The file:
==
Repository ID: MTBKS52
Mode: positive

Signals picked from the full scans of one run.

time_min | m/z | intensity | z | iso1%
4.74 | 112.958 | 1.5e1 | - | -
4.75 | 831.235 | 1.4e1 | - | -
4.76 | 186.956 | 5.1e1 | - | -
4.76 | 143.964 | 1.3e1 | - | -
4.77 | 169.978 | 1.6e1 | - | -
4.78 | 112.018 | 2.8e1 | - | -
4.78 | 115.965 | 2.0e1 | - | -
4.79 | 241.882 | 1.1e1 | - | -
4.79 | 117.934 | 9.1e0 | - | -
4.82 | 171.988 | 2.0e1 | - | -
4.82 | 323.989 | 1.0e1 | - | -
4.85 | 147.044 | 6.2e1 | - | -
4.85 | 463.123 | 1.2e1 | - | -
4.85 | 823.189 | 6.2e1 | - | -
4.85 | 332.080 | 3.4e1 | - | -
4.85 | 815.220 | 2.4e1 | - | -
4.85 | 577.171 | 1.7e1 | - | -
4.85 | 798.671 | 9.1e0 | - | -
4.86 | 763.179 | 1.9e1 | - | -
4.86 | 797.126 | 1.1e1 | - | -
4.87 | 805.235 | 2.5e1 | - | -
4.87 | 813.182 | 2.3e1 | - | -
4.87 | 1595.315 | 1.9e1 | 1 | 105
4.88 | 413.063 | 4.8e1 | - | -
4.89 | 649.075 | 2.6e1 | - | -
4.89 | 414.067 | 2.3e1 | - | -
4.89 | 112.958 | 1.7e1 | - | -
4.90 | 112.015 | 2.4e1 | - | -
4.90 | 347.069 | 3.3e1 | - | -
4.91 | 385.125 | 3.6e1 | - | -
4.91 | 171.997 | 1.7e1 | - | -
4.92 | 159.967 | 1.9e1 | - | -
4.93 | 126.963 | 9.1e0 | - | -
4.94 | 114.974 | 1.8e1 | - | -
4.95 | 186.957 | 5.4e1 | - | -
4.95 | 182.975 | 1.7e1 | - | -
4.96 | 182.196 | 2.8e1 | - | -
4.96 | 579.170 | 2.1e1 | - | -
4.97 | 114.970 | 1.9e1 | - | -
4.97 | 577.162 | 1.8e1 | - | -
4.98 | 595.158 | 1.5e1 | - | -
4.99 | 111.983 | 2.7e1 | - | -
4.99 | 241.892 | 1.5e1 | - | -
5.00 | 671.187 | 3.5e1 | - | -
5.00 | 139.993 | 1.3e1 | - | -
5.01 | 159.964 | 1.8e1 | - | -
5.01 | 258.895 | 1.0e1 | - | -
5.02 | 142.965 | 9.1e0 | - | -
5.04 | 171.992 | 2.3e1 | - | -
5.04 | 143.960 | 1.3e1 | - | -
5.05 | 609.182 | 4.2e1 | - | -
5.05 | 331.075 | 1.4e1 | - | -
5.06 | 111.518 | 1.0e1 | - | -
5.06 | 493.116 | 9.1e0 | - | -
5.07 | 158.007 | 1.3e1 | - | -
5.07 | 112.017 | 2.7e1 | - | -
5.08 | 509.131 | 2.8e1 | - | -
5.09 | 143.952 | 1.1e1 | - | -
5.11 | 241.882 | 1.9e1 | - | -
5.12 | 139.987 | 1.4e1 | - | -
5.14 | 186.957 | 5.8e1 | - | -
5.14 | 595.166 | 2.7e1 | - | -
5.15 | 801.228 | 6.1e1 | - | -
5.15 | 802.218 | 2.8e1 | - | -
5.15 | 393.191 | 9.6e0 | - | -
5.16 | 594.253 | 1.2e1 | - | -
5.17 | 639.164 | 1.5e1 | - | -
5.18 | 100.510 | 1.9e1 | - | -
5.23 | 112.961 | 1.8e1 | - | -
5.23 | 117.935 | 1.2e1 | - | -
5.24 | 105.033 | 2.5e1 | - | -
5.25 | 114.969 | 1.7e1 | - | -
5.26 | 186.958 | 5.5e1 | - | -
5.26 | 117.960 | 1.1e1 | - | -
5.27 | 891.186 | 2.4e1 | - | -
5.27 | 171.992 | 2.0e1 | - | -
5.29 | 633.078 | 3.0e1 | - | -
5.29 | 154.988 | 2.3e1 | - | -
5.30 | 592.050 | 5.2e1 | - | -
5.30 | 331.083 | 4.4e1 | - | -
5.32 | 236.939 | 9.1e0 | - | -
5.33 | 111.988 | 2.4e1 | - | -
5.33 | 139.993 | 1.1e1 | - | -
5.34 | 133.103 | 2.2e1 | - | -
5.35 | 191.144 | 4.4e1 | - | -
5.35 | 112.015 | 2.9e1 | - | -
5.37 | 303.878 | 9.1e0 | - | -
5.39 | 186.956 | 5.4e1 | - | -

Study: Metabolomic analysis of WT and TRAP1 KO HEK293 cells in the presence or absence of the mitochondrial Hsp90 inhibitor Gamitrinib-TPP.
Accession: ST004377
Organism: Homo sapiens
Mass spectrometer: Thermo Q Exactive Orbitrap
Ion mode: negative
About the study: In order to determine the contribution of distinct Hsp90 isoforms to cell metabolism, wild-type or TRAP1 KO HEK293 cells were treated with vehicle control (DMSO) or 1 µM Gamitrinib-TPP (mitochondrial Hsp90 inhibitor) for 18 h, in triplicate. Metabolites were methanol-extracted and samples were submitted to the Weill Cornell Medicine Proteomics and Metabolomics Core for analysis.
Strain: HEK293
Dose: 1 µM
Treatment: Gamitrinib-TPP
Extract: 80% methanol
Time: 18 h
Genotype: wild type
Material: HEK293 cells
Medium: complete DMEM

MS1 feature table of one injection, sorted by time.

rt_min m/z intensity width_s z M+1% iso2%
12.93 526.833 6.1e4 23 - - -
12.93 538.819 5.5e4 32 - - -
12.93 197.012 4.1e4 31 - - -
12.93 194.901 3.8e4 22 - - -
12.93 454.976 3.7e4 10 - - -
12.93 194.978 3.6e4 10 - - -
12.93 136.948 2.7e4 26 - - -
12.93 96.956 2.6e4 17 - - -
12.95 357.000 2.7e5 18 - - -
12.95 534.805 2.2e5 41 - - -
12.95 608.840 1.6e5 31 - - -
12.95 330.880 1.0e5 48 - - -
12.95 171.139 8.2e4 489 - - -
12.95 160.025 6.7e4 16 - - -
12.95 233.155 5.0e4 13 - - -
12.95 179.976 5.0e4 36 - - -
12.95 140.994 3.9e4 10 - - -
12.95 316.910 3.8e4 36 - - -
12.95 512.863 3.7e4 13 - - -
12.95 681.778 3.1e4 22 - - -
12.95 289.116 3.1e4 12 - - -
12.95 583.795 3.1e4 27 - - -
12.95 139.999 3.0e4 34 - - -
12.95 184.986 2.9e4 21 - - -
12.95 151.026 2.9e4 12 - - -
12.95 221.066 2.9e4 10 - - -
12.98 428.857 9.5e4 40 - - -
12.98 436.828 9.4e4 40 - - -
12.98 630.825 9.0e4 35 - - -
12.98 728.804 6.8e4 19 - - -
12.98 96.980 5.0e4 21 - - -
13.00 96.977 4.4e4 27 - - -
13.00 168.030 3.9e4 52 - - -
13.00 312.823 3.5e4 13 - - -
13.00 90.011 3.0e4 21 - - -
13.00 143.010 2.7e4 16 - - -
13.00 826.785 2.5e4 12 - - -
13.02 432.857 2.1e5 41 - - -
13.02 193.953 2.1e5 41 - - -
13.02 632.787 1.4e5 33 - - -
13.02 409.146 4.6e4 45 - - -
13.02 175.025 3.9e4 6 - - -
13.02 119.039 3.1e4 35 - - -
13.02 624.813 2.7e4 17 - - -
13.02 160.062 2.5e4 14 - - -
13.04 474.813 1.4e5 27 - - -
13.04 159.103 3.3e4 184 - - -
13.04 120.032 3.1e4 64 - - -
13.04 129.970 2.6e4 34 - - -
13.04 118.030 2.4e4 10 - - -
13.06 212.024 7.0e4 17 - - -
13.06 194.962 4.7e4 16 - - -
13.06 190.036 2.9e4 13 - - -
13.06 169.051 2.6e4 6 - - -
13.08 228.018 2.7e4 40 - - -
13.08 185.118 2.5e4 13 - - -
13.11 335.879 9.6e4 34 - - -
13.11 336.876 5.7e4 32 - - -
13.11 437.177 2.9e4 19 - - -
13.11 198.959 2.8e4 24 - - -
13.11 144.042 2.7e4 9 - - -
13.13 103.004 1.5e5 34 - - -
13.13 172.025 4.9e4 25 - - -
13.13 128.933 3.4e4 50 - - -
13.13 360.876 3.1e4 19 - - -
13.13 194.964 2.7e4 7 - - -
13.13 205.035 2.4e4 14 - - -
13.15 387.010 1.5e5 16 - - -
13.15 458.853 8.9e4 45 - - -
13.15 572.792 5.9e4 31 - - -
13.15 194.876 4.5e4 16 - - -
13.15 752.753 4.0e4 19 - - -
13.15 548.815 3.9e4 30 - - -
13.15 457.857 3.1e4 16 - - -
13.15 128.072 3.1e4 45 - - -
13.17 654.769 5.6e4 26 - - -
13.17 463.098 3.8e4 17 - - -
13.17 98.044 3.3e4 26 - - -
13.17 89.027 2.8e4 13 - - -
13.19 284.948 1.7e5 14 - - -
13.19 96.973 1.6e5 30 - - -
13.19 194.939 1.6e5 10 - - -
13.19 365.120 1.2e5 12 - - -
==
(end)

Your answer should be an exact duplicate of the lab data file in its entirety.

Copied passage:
Repository ID: MTBKS52
Mode: positive

Signals picked from the full scans of one run.

time_min | m/z | intensity | z | iso1%
4.74 | 112.958 | 1.5e1 | - | -
4.75 | 831.235 | 1.4e1 | - | -
4.76 | 186.956 | 5.1e1 | - | -
4.76 | 143.964 | 1.3e1 | - | -
4.77 | 169.978 | 1.6e1 | - | -
4.78 | 112.018 | 2.8e1 | - | -
4.78 | 115.965 | 2.0e1 | - | -
4.79 | 241.882 | 1.1e1 | - | -
4.79 | 117.934 | 9.1e0 | - | -
4.82 | 171.988 | 2.0e1 | - | -
4.82 | 323.989 | 1.0e1 | - | -
4.85 | 147.044 | 6.2e1 | - | -
4.85 | 463.123 | 1.2e1 | - | -
4.85 | 823.189 | 6.2e1 | - | -
4.85 | 332.080 | 3.4e1 | - | -
4.85 | 815.220 | 2.4e1 | - | -
4.85 | 577.171 | 1.7e1 | - | -
4.85 | 798.671 | 9.1e0 | - | -
4.86 | 763.179 | 1.9e1 | - | -
4.86 | 797.126 | 1.1e1 | - | -
4.87 | 805.235 | 2.5e1 | - | -
4.87 | 813.182 | 2.3e1 | - | -
4.87 | 1595.315 | 1.9e1 | 1 | 105
4.88 | 413.063 | 4.8e1 | - | -
4.89 | 649.075 | 2.6e1 | - | -
4.89 | 414.067 | 2.3e1 | - | -
4.89 | 112.958 | 1.7e1 | - | -
4.90 | 112.015 | 2.4e1 | - | -
4.90 | 347.069 | 3.3e1 | - | -
4.91 | 385.125 | 3.6e1 | - | -
4.91 | 171.997 | 1.7e1 | - | -
4.92 | 159.967 | 1.9e1 | - | -
4.93 | 126.963 | 9.1e0 | - | -
4.94 | 114.974 | 1.8e1 | - | -
4.95 | 186.957 | 5.4e1 | - | -
4.95 | 182.975 | 1.7e1 | - | -
4.96 | 182.196 | 2.8e1 | - | -
4.96 | 579.170 | 2.1e1 | - | -
4.97 | 114.970 | 1.9e1 | - | -
4.97 | 577.162 | 1.8e1 | - | -
4.98 | 595.158 | 1.5e1 | - | -
4.99 | 111.983 | 2.7e1 | - | -
4.99 | 241.892 | 1.5e1 | - | -
5.00 | 671.187 | 3.5e1 | - | -
5.00 | 139.993 | 1.3e1 | - | -
5.01 | 159.964 | 1.8e1 | - | -
5.01 | 258.895 | 1.0e1 | - | -
5.02 | 142.965 | 9.1e0 | - | -
5.04 | 171.992 | 2.3e1 | - | -
5.04 | 143.960 | 1.3e1 | - | -
5.05 | 609.182 | 4.2e1 | - | -
5.05 | 331.075 | 1.4e1 | - | -
5.06 | 111.518 | 1.0e1 | - | -
5.06 | 493.116 | 9.1e0 | - | -
5.07 | 158.007 | 1.3e1 | - | -
5.07 | 112.017 | 2.7e1 | - | -
5.08 | 509.131 | 2.8e1 | - | -
5.09 | 143.952 | 1.1e1 | - | -
5.11 | 241.882 | 1.9e1 | - | -
5.12 | 139.987 | 1.4e1 | - | -
5.14 | 186.957 | 5.8e1 | - | -
5.14 | 595.166 | 2.7e1 | - | -
5.15 | 801.228 | 6.1e1 | - | -
5.15 | 802.218 | 2.8e1 | - | -
5.15 | 393.191 | 9.6e0 | - | -
5.16 | 594.253 | 1.2e1 | - | -
5.17 | 639.164 | 1.5e1 | - | -
5.18 | 100.510 | 1.9e1 | - | -
5.23 | 112.961 | 1.8e1 | - | -
5.23 | 117.935 | 1.2e1 | - | -
5.24 | 105.033 | 2.5e1 | - | -
5.25 | 114.969 | 1.7e1 | - | -
5.26 | 186.958 | 5.5e1 | - | -
5.26 | 117.960 | 1.1e1 | - | -
5.27 | 891.186 | 2.4e1 | - | -
5.27 | 171.992 | 2.0e1 | - | -
5.29 | 633.078 | 3.0e1 | - | -
5.29 | 154.988 | 2.3e1 | - | -
5.30 | 592.050 | 5.2e1 | - | -
5.30 | 331.083 | 4.4e1 | - | -
5.32 | 236.939 | 9.1e0 | - | -
5.33 | 111.988 | 2.4e1 | - | -
5.33 | 139.993 | 1.1e1 | - | -
5.34 | 133.103 | 2.2e1 | - | -
5.35 | 191.144 | 4.4e1 | - | -
5.35 | 112.015 | 2.9e1 | - | -
5.37 | 303.878 | 9.1e0 | - | -
5.39 | 186.956 | 5.4e1 | - | -

Study: Metabolomic analysis of WT and TRAP1 KO HEK293 cells in the presence or absence of the mitochondrial Hsp90 inhibitor Gamitrinib-TPP.
Accession: ST004377
Organism: Homo sapiens
Mass spectrometer: Thermo Q Exactive Orbitrap
Ion mode: negative
About the study: In order to determine the contribution of distinct Hsp90 isoforms to cell metabolism, wild-type or TRAP1 KO HEK293 cells were treated with vehicle control (DMSO) or 1 µM Gamitrinib-TPP (mitochondrial Hsp90 inhibitor) for 18 h, in triplicate. Metabolites were methanol-extracted and samples were submitted to the Weill Cornell Medicine Proteomics and Metabolomics Core for analysis.
Strain: HEK293
Dose: 1 µM
Treatment: Gamitrinib-TPP
Extract: 80% methanol
Time: 18 h
Genotype: wild type
Material: HEK293 cells
Medium: complete DMEM

MS1 feature table of one injection, sorted by time.

rt_min m/z intensity width_s z M+1% iso2%
12.93 526.833 6.1e4 23 - - -
12.93 538.819 5.5e4 32 - - -
12.93 197.012 4.1e4 31 - - -
12.93 194.901 3.8e4 22 - - -
12.93 454.976 3.7e4 10 - - -
12.93 194.978 3.6e4 10 - - -
12.93 136.948 2.7e4 26 - - -
12.93 96.956 2.6e4 17 - - -
12.95 357.000 2.7e5 18 - - -
12.95 534.805 2.2e5 41 - - -
12.95 608.840 1.6e5 31 - - -
12.95 330.880 1.0e5 48 - - -
12.95 171.139 8.2e4 489 - - -
12.95 160.025 6.7e4 16 - - -
12.95 233.155 5.0e4 13 - - -
12.95 179.976 5.0e4 36 - - -
12.95 140.994 3.9e4 10 - - -
12.95 316.910 3.8e4 36 - - -
12.95 512.863 3.7e4 13 - - -
12.95 681.778 3.1e4 22 - - -
12.95 289.116 3.1e4 12 - - -
12.95 583.795 3.1e4 27 - - -
12.95 139.999 3.0e4 34 - - -
12.95 184.986 2.9e4 21 - - -
12.95 151.026 2.9e4 12 - - -
12.95 221.066 2.9e4 10 - - -
12.98 428.857 9.5e4 40 - - -
12.98 436.828 9.4e4 40 - - -
12.98 630.825 9.0e4 35 - - -
12.98 728.804 6.8e4 19 - - -
12.98 96.980 5.0e4 21 - - -
13.00 96.977 4.4e4 27 - - -
13.00 168.030 3.9e4 52 - - -
13.00 312.823 3.5e4 13 - - -
13.00 90.011 3.0e4 21 - - -
13.00 143.010 2.7e4 16 - - -
13.00 826.785 2.5e4 12 - - -
13.02 432.857 2.1e5 41 - - -
13.02 193.953 2.1e5 41 - - -
13.02 632.787 1.4e5 33 - - -
13.02 409.146 4.6e4 45 - - -
13.02 175.025 3.9e4 6 - - -
13.02 119.039 3.1e4 35 - - -
13.02 624.813 2.7e4 17 - - -
13.02 160.062 2.5e4 14 - - -
13.04 474.813 1.4e5 27 - - -
13.04 159.103 3.3e4 184 - - -
13.04 120.032 3.1e4 64 - - -
13.04 129.970 2.6e4 34 - - -
13.04 118.030 2.4e4 10 - - -
13.06 212.024 7.0e4 17 - - -
13.06 194.962 4.7e4 16 - - -
13.06 190.036 2.9e4 13 - - -
13.06 169.051 2.6e4 6 - - -
13.08 228.018 2.7e4 40 - - -
13.08 185.118 2.5e4 13 - - -
13.11 335.879 9.6e4 34 - - -
13.11 336.876 5.7e4 32 - - -
13.11 437.177 2.9e4 19 - - -
13.11 198.959 2.8e4 24 - - -
13.11 144.042 2.7e4 9 - - -
13.13 103.004 1.5e5 34 - - -
13.13 172.025 4.9e4 25 - - -
13.13 128.933 3.4e4 50 - - -
13.13 360.876 3.1e4 19 - - -
13.13 194.964 2.7e4 7 - - -
13.13 205.035 2.4e4 14 - - -
13.15 387.010 1.5e5 16 - - -
13.15 458.853 8.9e4 45 - - -
13.15 572.792 5.9e4 31 - - -
13.15 194.876 4.5e4 16 - - -
13.15 752.753 4.0e4 19 - - -
13.15 548.815 3.9e4 30 - - -
13.15 457.857 3.1e4 16 - - -
13.15 128.072 3.1e4 45 - - -
13.17 654.769 5.6e4 26 - - -
13.17 463.098 3.8e4 17 - - -
13.17 98.044 3.3e4 26 - - -
13.17 89.027 2.8e4 13 - - -
13.19 284.948 1.7e5 14 - - -
13.19 96.973 1.6e5 30 - - -
13.19 194.939 1.6e5 10 - - -
13.19 365.120 1.2e5 12 - - -